Academic journal article The Innovation Journal

Critical Success Factors for Joint Innovation: Experiences from a New Zealand Innovation Platform

Academic journal article The Innovation Journal

Critical Success Factors for Joint Innovation: Experiences from a New Zealand Innovation Platform

Article excerpt

ABSTRACT

This paper argues that a government's support for and active involvement in innovation platforms with several independent participants may be in the public interest, as long as the participants have sufficient common interest in the planned innovation, there is sufficient trust between the various parties, and complementary and appropriate resources (both human and financial) are present for joint learning and developments. Finally, output-focused behavior and conduct are essential in order to achieve outstanding results (that is, innovation). Therefore, governments should test for these necessities - in addition to public interest in the corresponding objectives - before providing public support for an innovation platform.

Keywords: Collaborative innovation, public innovation, triple helix innovation, innovation cluster, innovation platform

Introduction

Innovation and division of labor have helped humans steadily upgrade themselves from shivering and starving in caves to lives sweetened by leisure and luxury. The root cause of this development is mankind's ability to collaborate and innovate.1 These basic insights may have helped start an experimental project in New Zealand known as the Agrobiotech Innovation Academy (or AIA). This two-year innovation project, half of which was funded by the New Zealand Government, links and engages nine different participants: five businesses from the agro-tech industry, one (public) agro-research lab, two universities, and one technical college. New Zealand has two globally competitive industries: tourism and agriculture. The latter (mainly in the form of dairy farms) benefits from the country's climate and specialized national suppliers. This is important since most innovations related to productivity gains in the agricultural sector stem from the sector's suppliers (machinery, chemical fertilizers, etc.) (Pavitt, 1984). While the five private-sector participants in AIA were primarily looking for joint product innovations, the three members from the tertiary sector saw the project more as a liaison platform and a vehicle with which to build ties with the regional agro-tech cluster around the city of Hamilton in the Waikato region of New Zealand. The government's research institute viewed the project primarily as a new competitor for public funds.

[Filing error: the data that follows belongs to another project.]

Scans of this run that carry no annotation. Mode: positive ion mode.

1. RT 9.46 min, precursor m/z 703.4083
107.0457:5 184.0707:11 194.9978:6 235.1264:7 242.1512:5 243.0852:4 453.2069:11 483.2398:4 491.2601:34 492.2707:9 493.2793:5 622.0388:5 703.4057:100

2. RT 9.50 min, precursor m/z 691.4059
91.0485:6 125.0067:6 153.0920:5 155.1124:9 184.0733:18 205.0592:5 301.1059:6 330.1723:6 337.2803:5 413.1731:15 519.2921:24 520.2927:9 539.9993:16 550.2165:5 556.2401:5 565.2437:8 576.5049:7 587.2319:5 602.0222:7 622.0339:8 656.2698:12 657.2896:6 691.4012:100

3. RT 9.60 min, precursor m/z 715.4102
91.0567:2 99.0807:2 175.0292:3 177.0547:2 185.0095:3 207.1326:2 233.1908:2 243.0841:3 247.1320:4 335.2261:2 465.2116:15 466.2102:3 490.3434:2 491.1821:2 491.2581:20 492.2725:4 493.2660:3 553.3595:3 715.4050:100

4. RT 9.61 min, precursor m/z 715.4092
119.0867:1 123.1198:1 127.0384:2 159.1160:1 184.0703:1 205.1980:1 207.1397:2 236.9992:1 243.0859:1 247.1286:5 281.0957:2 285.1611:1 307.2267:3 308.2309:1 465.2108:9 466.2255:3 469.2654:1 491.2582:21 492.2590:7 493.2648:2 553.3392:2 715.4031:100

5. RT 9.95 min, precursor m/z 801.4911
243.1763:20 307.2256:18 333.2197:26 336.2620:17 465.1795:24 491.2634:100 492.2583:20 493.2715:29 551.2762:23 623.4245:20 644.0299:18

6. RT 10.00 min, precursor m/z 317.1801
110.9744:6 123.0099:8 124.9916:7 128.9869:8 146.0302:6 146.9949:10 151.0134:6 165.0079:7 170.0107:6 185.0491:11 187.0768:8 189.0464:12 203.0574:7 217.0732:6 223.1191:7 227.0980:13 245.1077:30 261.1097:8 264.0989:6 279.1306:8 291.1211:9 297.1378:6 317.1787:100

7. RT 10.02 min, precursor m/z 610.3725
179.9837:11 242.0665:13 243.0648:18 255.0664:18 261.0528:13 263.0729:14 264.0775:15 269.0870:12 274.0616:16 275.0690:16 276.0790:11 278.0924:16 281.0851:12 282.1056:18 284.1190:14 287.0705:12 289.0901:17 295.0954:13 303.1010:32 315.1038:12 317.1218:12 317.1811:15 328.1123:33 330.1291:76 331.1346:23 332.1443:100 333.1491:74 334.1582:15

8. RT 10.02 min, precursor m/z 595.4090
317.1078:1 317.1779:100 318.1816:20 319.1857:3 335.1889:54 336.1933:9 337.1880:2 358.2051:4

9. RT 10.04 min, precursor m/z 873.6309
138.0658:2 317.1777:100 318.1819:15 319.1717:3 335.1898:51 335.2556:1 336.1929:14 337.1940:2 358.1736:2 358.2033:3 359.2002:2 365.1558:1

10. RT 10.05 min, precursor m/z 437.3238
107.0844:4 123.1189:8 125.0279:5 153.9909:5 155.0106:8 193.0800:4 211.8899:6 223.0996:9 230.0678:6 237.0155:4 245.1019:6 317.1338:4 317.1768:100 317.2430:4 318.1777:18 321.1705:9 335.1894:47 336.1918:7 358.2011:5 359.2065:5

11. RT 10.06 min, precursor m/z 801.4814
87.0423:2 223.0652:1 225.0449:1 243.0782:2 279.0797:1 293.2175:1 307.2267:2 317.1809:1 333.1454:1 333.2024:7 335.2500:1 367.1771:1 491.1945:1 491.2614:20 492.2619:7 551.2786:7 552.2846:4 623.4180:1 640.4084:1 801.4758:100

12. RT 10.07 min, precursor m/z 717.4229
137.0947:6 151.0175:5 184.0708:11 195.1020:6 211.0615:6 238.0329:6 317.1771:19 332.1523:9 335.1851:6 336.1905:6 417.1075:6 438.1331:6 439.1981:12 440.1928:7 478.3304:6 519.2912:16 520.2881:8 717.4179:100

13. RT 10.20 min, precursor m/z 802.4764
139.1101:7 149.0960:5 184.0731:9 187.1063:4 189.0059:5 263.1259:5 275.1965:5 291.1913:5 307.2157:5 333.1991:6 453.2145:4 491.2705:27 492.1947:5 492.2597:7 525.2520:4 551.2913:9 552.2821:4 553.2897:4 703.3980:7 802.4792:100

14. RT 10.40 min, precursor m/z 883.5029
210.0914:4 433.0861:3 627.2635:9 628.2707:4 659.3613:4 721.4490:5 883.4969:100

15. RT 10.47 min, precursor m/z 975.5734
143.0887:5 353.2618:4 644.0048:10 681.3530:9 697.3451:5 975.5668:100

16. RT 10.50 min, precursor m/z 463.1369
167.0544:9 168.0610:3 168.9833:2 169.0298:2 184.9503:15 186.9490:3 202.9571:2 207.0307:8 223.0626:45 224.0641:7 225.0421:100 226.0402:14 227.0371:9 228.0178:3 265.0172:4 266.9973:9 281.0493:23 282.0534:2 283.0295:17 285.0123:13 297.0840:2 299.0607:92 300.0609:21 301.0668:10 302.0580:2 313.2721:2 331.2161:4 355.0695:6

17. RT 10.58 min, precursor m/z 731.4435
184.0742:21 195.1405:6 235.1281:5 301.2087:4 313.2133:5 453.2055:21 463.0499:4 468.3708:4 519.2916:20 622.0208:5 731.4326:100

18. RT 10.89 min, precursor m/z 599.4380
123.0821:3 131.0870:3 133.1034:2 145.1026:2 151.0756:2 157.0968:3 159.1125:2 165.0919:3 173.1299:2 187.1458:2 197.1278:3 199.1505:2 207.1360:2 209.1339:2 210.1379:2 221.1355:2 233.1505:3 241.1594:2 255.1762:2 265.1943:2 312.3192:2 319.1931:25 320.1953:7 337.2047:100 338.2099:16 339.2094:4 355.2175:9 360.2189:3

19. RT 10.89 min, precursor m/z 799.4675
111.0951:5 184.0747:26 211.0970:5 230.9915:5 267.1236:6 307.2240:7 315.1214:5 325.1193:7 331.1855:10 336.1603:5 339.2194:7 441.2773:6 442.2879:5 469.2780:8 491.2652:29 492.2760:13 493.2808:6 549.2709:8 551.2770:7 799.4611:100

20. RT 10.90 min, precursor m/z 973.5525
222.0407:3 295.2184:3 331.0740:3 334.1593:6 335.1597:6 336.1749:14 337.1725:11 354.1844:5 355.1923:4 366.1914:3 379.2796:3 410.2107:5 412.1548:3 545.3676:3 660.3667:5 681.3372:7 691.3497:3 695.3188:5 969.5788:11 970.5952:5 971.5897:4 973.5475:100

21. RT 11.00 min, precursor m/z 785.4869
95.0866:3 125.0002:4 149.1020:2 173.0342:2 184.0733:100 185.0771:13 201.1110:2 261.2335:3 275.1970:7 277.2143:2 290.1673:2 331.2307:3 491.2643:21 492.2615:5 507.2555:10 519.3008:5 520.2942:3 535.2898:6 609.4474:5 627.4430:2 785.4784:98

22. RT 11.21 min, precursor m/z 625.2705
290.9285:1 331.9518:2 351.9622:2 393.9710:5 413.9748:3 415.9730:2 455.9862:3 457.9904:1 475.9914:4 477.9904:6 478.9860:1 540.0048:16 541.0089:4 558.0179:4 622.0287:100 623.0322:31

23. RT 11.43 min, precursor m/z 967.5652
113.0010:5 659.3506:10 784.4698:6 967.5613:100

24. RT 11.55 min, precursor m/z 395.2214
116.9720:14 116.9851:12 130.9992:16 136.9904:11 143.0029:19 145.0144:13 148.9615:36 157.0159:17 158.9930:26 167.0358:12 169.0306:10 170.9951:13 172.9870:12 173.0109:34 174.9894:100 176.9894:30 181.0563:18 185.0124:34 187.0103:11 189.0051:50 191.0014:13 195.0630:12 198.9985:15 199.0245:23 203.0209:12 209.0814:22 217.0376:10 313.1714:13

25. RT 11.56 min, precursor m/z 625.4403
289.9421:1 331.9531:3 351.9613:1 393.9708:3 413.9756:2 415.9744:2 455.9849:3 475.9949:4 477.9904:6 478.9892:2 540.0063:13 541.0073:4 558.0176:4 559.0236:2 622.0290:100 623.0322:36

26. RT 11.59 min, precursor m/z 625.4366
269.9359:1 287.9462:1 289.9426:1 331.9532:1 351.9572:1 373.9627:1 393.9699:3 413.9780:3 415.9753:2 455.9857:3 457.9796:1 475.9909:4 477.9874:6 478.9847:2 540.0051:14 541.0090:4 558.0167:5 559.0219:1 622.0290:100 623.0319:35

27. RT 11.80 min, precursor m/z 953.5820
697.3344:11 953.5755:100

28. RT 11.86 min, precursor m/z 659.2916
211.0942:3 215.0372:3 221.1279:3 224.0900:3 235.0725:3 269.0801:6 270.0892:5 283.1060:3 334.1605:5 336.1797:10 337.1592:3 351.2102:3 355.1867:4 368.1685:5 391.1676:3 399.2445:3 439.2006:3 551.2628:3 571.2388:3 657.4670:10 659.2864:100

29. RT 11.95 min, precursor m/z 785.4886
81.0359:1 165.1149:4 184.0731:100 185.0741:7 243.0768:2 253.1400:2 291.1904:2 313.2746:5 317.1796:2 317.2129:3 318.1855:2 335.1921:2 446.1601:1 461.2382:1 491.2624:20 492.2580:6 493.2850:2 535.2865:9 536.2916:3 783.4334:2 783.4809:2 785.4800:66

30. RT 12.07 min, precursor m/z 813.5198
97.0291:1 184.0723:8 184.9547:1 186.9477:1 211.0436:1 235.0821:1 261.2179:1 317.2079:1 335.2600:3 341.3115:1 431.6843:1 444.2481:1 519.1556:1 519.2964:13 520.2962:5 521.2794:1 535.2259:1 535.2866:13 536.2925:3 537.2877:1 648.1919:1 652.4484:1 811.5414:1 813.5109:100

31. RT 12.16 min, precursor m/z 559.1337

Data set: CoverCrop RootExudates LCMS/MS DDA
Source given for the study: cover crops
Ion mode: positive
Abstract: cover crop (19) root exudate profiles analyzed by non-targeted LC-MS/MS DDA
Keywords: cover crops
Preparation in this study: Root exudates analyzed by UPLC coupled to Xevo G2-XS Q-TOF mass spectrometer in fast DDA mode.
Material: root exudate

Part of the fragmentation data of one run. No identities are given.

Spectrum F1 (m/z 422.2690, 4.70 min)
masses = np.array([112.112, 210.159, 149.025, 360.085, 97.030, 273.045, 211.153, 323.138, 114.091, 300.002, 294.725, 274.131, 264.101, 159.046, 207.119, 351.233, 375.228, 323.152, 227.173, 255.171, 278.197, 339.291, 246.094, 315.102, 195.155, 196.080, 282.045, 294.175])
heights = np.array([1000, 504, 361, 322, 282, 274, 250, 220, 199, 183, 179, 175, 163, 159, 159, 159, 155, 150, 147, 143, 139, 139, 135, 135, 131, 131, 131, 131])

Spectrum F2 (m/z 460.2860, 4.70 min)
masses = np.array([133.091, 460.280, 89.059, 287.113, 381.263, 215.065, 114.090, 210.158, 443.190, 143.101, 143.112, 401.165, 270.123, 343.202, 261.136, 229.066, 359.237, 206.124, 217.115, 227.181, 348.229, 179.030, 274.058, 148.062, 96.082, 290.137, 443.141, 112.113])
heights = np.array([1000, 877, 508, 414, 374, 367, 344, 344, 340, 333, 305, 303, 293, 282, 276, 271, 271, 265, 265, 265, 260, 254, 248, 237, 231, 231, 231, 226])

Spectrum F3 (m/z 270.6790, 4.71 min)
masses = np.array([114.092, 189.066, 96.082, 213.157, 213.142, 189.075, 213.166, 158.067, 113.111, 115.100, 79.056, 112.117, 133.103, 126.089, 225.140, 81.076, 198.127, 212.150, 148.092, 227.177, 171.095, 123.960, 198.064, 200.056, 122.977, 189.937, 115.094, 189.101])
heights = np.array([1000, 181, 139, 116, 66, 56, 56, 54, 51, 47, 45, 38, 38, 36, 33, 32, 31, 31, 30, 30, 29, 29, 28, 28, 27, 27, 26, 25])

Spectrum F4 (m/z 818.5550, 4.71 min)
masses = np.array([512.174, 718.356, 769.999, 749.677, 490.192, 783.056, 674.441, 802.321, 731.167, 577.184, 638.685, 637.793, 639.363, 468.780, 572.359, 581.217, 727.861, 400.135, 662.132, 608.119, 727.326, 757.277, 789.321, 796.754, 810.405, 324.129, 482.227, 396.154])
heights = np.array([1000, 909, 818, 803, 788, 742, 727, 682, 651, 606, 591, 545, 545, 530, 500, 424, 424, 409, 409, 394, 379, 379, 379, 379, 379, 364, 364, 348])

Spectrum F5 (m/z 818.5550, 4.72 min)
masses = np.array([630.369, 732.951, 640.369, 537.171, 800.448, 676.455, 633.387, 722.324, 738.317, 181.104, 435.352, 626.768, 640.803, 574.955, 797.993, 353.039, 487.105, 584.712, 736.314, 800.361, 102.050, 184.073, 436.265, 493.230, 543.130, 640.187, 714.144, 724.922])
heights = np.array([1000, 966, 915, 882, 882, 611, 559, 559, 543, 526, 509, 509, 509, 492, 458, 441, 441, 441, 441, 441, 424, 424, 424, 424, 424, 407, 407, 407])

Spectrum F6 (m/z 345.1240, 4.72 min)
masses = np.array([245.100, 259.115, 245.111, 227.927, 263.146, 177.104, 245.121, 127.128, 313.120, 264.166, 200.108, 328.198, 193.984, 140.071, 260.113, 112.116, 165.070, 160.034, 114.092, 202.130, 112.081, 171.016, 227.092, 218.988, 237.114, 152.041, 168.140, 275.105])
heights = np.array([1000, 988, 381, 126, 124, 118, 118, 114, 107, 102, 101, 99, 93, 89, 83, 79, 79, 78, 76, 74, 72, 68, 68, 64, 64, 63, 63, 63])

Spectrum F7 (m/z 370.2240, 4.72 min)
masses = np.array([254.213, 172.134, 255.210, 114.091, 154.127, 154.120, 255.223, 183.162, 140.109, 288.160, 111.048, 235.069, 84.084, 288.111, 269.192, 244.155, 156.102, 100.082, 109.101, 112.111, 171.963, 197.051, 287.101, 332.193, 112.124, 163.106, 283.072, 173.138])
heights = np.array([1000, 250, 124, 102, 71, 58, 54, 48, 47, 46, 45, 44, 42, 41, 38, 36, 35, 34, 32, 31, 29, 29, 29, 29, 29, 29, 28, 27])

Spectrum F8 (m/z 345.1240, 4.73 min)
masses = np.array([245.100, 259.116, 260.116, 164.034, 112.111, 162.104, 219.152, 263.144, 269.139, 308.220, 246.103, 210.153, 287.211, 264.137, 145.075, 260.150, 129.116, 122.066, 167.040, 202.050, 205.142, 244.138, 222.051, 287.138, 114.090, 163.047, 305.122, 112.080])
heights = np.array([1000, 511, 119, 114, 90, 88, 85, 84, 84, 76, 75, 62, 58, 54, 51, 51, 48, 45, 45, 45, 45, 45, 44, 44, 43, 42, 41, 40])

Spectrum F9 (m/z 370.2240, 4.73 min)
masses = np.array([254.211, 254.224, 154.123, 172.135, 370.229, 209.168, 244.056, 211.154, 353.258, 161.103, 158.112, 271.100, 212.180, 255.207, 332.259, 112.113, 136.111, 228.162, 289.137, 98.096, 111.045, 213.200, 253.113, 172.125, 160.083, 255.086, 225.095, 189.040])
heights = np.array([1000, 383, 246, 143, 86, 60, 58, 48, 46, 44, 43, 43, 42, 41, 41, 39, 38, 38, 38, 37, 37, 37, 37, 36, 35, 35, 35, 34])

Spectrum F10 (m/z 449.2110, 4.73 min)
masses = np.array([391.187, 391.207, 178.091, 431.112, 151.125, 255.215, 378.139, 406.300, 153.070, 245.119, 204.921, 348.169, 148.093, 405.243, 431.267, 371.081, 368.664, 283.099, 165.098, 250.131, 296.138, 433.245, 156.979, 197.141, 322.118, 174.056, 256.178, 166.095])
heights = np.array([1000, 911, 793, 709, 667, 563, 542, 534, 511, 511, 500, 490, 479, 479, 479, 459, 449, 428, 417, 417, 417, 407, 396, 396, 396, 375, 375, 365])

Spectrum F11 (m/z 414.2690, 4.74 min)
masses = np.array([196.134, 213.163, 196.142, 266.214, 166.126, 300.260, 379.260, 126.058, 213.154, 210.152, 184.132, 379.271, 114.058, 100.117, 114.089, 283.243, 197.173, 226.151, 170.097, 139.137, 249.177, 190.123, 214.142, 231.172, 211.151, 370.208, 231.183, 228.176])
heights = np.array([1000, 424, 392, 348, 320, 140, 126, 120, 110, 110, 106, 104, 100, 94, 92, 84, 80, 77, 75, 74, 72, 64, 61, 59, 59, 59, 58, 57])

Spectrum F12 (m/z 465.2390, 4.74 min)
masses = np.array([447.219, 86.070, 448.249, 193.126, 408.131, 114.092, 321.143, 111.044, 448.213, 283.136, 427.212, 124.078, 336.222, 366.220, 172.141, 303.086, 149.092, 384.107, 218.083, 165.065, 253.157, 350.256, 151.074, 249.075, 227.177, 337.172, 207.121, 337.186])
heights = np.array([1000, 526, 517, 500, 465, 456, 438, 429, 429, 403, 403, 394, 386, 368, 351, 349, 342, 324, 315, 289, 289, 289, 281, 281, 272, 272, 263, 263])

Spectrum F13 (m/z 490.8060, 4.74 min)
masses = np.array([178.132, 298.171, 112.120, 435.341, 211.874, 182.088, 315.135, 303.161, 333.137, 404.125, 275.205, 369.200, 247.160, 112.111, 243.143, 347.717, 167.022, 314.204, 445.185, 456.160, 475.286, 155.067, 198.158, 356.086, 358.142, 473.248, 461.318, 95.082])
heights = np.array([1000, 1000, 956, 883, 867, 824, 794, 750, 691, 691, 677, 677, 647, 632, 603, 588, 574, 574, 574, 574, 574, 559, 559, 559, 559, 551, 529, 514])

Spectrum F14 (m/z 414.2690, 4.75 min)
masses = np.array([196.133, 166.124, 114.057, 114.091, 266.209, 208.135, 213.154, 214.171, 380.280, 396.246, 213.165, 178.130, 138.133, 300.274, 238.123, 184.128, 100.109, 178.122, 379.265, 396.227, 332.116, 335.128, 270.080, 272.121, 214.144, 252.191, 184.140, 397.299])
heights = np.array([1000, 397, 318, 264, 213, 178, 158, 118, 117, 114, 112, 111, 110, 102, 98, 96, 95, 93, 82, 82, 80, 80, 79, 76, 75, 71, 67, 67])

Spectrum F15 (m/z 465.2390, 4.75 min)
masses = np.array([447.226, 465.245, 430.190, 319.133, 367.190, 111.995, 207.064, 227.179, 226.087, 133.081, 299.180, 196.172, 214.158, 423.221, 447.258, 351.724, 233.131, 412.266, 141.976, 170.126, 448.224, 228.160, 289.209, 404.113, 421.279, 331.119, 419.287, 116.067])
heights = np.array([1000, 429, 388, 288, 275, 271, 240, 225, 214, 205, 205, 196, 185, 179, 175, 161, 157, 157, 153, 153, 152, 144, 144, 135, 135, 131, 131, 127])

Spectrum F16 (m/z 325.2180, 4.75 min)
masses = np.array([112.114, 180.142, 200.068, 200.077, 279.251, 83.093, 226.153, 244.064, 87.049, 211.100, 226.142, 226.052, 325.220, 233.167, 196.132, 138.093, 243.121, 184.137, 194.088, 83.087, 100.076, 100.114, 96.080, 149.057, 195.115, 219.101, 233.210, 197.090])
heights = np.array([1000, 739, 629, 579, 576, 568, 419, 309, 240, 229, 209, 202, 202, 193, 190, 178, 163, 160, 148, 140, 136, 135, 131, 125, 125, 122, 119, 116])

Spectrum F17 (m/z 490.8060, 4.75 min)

This paper seeks to cast new light on critical questions such as what it takes for a collaboration to become successful via empirical input from the AIA project in New Zealand. In 2007, the AIA project received NZ$1 million of funding from the Tertiary Education Commission of NZ (TEC) with the purpose of promoting and further strengthening an agro-tech and biotech industry cluster in the Waikato region via a joint innovation platform. The initiative concluded in 2009 without having achieved any tangible results or returns. A large MNC, three medium-sized companies, one small company, a public research institute, two universities, and one technical college participated in the AIA initiative between 2007 and 2009.2 The insights discussed in this paper stem mainly from the qualitative, exploratory AIA case study and could be further validated by a quantitative research study, ideally one with a broad sample of successful collaborative innovations.

The results of this research suggest that a collaborative group must be properly representative. This paper presents four key conditions or criteria that participating members of an innovation platform must fulfill. First, there must be sufficient common interest in the planned innovations. Second, there must be sufficient trust between the various parties. Third, complementary and appropriate resources (both human and financial) are required for joint learning and developments. Finally, proper behavior and conduct are essential in order to achieve outstanding results (that is, innovation).

Literature review

At the company level, Schumpeter (1943) proposed cooperative entrepreneurship as a solution for the (innovation) delivery problem. …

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